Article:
A DETECTIVE has spoken of how officers rescued a child from a drug dealer's house, as a new campaign aims to teach the public to spot the signs of exploitation.

Get Safe – an initiative by West Mercia Police, Worcestershire's Children's Services and other partners – will see experts across the county educating people on how to identify a young person at risk of either sexual or criminal exploitation, and where to report their concerns.

Detective Inspector Chris Watson, who is West Mercia Police's lead for the campaign, said: “A big part of the Get Safe plan is changing the perception and recognising that children are victims here.

“An example of this is where we executed a drugs warrant at the home of a well-known suspected drug dealer. We recovered a small amount of drugs but, most importantly, identified a child that was at risk of significant harm within that household.

“We were able to work in partnership with Children’s Services to protect the child. In my view that is where success lies: in safeguarding those most vulnerable.”

A key element of Get Safe is the various authorities in the county sharing information to identify at-risk children and put a plan in place to help them.

Members of the Get Safe team will be out in the county this week to raise awareness of their campaign.

The public can see speak to them on:

  • Tuesday, June 25 in Worcester, from 10am – 6pm in Cathedral Square.
  • Wednesday, June 26 in Redditch, from 11am – 3pm in Church Green West, by the market at the back of the Kingfisher Centre.
  • Thursday, June 27 in Kidderminster, from 1pm – 6pm, by the Town Hall.
  • Friday, June 28 in Evesham, from 10am – 1pm, outside the Town Hall.

A Get Safe spokesman said: "Child exploitation comes in many different forms, including: forcing children to carry out crime, gang-related activity, sexual exploitation, trafficking, modern day slavery, forced marriage, female genital mutilation and recruitment into broader criminality.

"The Get Safe approach will be looking to improve and enhance the awareness of professionals and communities to recognise children as victims rather than offenders, especially when they have been forced into crimes such as selling drugs.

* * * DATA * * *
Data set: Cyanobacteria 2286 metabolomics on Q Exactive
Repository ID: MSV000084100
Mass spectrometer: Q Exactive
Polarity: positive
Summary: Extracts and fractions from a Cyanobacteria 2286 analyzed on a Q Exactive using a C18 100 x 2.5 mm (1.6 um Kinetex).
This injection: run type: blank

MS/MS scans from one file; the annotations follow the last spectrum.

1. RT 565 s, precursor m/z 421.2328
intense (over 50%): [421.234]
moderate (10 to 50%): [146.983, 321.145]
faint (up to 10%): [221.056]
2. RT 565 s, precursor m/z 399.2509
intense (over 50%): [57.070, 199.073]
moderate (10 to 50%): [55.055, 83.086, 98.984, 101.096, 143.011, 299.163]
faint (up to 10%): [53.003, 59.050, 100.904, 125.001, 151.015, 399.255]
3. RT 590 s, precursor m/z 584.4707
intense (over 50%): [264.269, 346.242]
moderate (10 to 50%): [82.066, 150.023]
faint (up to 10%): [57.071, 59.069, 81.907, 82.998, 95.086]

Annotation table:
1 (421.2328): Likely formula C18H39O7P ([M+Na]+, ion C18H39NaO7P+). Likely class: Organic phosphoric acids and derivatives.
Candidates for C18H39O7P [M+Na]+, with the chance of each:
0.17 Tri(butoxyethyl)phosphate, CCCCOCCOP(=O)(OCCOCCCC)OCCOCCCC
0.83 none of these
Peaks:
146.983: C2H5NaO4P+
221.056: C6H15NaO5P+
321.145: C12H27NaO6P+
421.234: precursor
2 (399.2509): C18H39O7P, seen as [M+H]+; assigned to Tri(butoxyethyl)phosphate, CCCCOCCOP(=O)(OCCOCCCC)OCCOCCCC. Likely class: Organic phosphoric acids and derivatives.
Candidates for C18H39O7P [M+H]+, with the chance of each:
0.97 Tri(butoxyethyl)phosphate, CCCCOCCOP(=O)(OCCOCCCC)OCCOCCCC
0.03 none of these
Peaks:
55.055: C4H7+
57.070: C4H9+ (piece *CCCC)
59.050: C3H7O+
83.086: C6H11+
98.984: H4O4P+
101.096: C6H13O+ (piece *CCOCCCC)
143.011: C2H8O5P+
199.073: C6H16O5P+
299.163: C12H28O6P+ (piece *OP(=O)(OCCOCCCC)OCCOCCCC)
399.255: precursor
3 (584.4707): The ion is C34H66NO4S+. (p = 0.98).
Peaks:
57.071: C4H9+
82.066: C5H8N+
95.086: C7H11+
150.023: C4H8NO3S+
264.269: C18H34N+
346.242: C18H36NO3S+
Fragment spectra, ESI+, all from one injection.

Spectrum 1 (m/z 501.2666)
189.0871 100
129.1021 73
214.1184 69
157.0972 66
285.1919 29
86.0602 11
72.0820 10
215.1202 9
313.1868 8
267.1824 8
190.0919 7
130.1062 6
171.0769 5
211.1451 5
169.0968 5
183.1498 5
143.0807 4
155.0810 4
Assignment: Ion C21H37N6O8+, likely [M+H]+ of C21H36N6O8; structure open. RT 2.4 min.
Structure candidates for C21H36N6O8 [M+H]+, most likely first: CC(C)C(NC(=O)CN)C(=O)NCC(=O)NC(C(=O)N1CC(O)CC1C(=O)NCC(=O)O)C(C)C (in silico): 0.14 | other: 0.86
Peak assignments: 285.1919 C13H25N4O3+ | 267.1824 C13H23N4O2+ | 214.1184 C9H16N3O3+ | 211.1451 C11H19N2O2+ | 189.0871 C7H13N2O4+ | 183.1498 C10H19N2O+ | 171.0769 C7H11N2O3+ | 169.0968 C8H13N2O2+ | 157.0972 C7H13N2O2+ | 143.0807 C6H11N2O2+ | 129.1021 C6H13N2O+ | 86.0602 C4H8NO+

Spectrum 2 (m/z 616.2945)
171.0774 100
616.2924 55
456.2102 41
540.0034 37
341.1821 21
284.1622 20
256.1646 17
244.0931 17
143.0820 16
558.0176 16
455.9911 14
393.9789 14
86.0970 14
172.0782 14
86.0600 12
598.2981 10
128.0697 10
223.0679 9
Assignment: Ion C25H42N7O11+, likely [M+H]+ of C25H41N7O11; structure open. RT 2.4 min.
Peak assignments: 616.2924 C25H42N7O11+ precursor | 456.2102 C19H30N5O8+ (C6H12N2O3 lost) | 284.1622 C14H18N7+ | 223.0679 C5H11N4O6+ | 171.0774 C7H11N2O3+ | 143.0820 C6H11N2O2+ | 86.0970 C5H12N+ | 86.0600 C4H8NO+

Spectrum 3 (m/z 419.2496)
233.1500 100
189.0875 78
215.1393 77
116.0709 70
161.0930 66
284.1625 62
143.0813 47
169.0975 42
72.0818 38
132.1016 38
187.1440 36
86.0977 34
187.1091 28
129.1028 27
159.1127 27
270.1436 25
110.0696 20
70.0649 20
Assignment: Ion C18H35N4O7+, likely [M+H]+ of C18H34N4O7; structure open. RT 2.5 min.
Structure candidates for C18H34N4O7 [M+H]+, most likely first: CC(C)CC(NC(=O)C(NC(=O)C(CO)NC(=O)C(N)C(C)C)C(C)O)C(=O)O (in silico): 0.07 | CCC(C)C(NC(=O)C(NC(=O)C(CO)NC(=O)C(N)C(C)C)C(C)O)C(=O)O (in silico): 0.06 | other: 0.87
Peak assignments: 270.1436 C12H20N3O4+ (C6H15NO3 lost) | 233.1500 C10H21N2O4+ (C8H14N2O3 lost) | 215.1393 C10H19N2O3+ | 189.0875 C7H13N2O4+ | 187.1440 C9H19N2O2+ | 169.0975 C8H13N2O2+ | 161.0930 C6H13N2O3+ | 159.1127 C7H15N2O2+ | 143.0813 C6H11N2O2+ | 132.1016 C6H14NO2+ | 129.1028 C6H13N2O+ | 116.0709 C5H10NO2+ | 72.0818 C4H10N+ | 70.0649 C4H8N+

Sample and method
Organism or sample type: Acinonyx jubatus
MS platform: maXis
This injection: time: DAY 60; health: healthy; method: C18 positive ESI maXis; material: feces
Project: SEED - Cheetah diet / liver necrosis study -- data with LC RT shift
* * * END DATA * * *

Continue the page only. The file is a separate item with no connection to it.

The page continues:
"In cases such as this, Get Safe will address risk through multi-agency planning and an agreement will be made on how to appropriately safeguard any at-risk children.

"Get Safe will coordinate partners to contribute to how offenders will be disrupted and ensure that appropriate messages are conveyed to concerned professionals or parents."

Members of the public are advised of the following signs that a child is being exploited:

•Going missing from home or school; frequenting areas associated with exploitation; substance use; committing offences.

•Having new material items and money; excessive and secretive use of mobile phone; having multiple mobile phones or changing numbers.

•Relationships with controlling/significantly older adults; isolation from peers to engage in new and harmful behaviours; association with peers who present a risk of harm and against parents' wishes.

•Decline in physical and mental health, including sexually transmitted infections; changing appearance (weight loss, changes to personal hygiene, signs of exhaustion); self-harm or significant changes in emotional wellbeing.

•Significant decline in school performance; violence against parents; loss of parental control.

‘Diversionary schemes’ funded by the Police and Crime Commissioner, Jon Campion, will aim to provide at-risk children with activities and support to draw them away from trouble.

The Get Safe spokesman added: “Whilst Worcestershire is a safe place, there is no place for any child to be exploited. We invite information in relation to anyone who may be at risk and information in relation to those who are committing offences who are exploiting the vulnerable.

“We must all work together to tackle all forms of exploitation.

“If you are a child or young person being forced to do things you do not want to do, even commit crime, we can help you.

“If you are a parent or carer, please know the signs and report appropriate concerns.”

Call Crimestoppers on 0800 555 111, or West Mercia on 101, to report your concerns.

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